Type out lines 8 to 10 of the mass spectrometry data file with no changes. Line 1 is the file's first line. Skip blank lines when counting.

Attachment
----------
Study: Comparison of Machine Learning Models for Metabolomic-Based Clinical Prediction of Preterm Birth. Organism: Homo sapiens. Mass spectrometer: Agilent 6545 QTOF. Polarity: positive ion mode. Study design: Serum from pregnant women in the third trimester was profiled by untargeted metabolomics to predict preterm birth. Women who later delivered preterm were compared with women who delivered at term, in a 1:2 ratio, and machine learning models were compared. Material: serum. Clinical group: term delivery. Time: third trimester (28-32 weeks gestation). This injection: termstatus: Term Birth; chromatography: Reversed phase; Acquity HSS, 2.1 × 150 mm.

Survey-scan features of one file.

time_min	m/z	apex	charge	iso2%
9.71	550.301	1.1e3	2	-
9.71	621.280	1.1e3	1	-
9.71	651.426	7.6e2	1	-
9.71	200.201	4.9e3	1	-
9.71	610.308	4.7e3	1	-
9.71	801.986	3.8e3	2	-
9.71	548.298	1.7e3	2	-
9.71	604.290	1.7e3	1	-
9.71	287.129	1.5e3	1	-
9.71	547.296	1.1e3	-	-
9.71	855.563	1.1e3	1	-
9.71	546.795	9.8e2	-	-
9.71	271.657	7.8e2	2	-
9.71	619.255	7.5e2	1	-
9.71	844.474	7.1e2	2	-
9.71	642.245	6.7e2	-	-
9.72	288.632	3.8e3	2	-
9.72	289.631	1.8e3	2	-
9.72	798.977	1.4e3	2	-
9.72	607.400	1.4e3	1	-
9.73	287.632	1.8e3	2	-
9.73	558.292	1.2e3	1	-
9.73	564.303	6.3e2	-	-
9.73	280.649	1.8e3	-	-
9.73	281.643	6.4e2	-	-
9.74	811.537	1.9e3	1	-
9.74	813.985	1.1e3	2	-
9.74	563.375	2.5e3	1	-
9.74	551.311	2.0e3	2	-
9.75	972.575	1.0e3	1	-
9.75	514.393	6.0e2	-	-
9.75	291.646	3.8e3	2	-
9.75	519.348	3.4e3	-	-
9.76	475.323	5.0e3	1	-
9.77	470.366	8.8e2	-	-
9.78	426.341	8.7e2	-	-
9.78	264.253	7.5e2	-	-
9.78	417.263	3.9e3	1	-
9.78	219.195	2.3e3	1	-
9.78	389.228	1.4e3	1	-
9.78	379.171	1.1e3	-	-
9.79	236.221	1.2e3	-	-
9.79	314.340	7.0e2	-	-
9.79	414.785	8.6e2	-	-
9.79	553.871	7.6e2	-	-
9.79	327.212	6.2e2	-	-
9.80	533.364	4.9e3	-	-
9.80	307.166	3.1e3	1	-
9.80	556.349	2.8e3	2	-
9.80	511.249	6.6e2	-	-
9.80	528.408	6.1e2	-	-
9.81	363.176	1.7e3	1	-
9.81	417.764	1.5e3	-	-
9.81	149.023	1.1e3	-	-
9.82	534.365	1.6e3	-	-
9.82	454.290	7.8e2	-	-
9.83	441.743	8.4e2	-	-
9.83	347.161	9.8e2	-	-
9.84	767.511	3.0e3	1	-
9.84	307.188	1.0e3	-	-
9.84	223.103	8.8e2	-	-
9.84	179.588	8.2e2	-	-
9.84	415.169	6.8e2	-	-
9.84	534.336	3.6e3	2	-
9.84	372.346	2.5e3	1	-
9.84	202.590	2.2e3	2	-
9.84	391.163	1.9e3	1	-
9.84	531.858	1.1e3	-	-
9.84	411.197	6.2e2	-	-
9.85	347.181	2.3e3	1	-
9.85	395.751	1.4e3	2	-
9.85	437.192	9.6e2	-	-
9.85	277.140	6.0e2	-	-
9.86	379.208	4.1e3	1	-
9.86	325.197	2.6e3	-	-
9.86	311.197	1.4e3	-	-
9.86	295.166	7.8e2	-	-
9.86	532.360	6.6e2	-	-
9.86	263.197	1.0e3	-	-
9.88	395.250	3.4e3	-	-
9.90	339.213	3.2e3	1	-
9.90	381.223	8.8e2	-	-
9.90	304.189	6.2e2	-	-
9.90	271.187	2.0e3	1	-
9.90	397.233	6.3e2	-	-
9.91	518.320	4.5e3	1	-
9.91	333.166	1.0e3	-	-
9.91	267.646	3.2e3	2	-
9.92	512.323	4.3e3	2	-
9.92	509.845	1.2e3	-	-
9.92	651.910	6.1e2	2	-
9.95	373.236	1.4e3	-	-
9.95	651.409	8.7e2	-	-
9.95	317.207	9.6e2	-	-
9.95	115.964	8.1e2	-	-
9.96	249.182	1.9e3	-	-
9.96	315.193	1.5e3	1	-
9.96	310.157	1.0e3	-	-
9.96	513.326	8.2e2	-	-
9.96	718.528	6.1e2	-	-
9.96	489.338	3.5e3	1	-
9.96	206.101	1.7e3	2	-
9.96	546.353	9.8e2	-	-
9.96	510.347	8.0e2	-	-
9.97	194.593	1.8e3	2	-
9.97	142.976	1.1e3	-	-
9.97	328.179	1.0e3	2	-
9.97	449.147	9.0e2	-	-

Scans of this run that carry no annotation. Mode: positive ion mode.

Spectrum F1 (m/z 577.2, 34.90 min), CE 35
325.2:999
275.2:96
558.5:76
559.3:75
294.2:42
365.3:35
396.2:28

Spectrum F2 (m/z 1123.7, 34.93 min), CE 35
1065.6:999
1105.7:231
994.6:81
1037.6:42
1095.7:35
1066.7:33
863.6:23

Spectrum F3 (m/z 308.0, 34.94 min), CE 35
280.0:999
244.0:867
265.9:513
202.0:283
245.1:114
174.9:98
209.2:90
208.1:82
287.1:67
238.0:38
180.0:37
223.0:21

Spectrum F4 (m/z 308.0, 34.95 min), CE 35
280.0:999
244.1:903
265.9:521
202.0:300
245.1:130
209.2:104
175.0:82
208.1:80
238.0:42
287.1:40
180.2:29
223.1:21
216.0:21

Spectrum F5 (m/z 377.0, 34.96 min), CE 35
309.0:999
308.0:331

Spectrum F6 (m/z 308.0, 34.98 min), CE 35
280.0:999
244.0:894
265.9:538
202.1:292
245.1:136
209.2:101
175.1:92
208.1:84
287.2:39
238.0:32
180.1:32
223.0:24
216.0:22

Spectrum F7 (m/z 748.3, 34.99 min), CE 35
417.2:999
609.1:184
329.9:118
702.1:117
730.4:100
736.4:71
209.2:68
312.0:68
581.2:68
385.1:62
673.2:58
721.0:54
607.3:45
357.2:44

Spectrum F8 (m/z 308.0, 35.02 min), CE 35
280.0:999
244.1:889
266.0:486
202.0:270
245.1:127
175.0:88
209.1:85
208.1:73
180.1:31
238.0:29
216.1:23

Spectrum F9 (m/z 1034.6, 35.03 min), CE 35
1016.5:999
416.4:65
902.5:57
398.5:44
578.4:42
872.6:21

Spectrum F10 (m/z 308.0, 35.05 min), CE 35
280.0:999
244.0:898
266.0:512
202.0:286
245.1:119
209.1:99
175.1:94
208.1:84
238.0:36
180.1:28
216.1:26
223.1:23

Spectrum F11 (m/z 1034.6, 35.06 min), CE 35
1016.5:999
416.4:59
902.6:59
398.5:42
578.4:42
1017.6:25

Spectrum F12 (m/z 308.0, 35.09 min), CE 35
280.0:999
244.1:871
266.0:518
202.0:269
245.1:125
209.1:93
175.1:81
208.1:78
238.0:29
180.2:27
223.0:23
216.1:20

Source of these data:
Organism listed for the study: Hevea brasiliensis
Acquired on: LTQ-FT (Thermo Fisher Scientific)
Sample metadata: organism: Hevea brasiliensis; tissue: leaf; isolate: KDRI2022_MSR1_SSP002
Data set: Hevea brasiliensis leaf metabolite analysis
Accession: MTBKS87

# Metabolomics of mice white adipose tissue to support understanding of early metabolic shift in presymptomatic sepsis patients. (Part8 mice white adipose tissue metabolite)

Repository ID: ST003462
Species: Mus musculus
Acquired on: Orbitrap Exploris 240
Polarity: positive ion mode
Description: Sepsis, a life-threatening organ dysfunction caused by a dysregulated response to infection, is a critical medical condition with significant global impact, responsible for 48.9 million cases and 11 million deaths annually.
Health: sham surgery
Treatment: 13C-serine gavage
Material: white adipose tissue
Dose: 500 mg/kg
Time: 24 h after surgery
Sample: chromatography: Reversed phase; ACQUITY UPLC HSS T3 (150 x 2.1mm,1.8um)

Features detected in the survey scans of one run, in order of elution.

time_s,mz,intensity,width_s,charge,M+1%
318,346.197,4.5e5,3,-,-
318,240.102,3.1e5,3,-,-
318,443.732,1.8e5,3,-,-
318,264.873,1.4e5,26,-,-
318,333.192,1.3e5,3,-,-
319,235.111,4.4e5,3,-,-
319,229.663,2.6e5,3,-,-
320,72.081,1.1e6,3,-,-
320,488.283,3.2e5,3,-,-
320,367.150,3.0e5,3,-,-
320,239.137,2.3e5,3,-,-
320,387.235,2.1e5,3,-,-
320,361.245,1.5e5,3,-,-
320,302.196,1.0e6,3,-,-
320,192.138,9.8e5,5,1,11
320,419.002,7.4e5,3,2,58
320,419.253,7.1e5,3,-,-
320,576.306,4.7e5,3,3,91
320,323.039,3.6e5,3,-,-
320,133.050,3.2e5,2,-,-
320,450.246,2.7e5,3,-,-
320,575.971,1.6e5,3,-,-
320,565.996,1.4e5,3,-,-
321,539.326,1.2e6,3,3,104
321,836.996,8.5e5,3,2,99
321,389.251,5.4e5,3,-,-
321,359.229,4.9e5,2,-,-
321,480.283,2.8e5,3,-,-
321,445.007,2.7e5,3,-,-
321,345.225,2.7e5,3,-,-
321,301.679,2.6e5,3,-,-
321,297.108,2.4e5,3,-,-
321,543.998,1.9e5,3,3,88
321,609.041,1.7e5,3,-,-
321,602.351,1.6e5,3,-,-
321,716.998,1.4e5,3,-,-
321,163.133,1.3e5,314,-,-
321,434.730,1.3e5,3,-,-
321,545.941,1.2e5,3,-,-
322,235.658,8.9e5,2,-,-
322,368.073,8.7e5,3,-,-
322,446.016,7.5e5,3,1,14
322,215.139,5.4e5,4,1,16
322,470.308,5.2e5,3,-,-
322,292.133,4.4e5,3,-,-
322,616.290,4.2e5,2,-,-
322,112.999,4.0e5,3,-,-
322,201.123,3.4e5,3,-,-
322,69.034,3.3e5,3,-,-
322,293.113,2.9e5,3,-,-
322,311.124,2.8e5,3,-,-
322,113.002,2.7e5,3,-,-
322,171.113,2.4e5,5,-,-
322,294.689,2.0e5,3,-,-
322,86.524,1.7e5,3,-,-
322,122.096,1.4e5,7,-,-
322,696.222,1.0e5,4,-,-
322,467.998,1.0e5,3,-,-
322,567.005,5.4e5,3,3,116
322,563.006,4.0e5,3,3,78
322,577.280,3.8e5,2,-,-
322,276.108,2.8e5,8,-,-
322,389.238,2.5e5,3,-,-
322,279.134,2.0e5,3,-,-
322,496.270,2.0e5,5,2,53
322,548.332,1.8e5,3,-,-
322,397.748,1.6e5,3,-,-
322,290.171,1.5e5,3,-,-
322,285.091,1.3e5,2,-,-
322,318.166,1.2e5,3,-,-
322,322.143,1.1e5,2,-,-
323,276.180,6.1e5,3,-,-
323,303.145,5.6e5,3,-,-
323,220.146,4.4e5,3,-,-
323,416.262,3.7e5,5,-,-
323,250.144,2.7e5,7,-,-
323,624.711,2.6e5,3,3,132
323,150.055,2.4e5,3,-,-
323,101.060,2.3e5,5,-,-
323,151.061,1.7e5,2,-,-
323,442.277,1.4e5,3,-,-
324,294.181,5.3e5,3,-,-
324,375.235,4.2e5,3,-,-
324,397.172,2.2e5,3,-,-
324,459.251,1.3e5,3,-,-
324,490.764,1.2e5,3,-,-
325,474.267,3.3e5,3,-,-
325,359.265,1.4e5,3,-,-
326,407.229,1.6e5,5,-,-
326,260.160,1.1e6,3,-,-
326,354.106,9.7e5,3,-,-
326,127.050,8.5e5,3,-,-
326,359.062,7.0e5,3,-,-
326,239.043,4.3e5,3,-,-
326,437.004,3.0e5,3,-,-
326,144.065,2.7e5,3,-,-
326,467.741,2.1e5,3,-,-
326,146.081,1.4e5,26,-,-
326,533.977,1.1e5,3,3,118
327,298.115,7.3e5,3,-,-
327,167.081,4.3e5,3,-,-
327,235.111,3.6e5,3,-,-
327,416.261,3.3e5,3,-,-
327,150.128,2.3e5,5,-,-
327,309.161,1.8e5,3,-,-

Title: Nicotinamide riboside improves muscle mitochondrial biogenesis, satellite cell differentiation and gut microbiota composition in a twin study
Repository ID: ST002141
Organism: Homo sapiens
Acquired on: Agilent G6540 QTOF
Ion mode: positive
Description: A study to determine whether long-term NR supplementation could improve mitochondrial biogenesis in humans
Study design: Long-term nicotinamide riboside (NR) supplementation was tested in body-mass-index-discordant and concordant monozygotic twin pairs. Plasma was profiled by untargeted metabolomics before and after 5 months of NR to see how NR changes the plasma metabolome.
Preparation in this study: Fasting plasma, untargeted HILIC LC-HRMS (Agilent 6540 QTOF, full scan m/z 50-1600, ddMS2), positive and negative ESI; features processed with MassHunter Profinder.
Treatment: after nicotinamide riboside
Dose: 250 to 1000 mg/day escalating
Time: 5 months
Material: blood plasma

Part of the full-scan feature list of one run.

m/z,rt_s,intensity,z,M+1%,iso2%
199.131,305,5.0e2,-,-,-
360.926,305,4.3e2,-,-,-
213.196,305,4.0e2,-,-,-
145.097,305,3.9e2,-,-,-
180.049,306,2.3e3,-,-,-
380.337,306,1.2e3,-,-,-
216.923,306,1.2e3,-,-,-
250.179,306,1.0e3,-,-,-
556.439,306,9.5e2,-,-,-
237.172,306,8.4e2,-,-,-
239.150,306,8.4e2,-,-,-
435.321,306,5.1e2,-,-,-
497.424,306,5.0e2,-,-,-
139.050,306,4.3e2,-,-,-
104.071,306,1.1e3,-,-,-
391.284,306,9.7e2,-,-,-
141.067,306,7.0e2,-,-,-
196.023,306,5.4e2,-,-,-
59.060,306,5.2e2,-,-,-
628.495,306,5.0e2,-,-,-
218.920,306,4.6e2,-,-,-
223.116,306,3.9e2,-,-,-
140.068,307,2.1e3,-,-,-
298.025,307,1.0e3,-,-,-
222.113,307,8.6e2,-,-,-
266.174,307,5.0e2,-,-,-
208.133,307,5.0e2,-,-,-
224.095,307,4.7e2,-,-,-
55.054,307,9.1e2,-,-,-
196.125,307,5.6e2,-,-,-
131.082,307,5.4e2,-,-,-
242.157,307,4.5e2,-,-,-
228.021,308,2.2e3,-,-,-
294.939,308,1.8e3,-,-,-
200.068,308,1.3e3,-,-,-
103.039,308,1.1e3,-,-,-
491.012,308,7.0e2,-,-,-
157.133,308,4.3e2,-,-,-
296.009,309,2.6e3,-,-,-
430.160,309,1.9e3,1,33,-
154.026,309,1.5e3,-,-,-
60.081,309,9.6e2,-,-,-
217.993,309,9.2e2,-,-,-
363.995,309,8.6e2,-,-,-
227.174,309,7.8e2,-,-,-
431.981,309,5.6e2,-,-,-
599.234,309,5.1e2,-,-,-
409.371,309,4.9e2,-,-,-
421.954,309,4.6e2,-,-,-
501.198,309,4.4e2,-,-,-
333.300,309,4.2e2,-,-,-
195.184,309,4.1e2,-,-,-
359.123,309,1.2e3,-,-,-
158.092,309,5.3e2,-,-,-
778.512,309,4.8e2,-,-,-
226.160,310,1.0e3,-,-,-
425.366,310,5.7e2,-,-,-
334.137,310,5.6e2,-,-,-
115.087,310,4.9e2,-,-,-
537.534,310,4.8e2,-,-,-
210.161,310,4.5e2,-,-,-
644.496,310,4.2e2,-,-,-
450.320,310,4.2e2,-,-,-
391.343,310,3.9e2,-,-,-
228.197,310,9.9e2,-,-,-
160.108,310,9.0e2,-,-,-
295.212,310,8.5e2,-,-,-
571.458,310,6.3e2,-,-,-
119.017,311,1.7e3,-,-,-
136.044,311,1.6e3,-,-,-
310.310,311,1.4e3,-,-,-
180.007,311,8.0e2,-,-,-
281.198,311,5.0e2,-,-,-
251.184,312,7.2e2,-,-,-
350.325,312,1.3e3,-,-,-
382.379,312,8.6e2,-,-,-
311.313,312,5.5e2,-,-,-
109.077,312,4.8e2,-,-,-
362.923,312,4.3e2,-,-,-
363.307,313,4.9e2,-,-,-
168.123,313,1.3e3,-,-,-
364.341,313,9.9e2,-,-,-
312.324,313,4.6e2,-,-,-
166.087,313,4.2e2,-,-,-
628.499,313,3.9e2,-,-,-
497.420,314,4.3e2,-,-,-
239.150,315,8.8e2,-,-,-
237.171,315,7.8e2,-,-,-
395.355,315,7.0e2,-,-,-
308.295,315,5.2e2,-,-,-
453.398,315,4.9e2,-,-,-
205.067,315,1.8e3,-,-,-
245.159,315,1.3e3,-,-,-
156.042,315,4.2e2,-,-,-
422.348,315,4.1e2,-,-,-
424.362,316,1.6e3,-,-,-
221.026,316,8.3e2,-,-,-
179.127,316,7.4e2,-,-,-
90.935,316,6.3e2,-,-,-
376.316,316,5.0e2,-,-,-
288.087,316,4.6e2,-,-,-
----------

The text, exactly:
9.71	610.308	4.7e3	1	-
9.71	801.986	3.8e3	2	-
9.71	548.298	1.7e3	2	-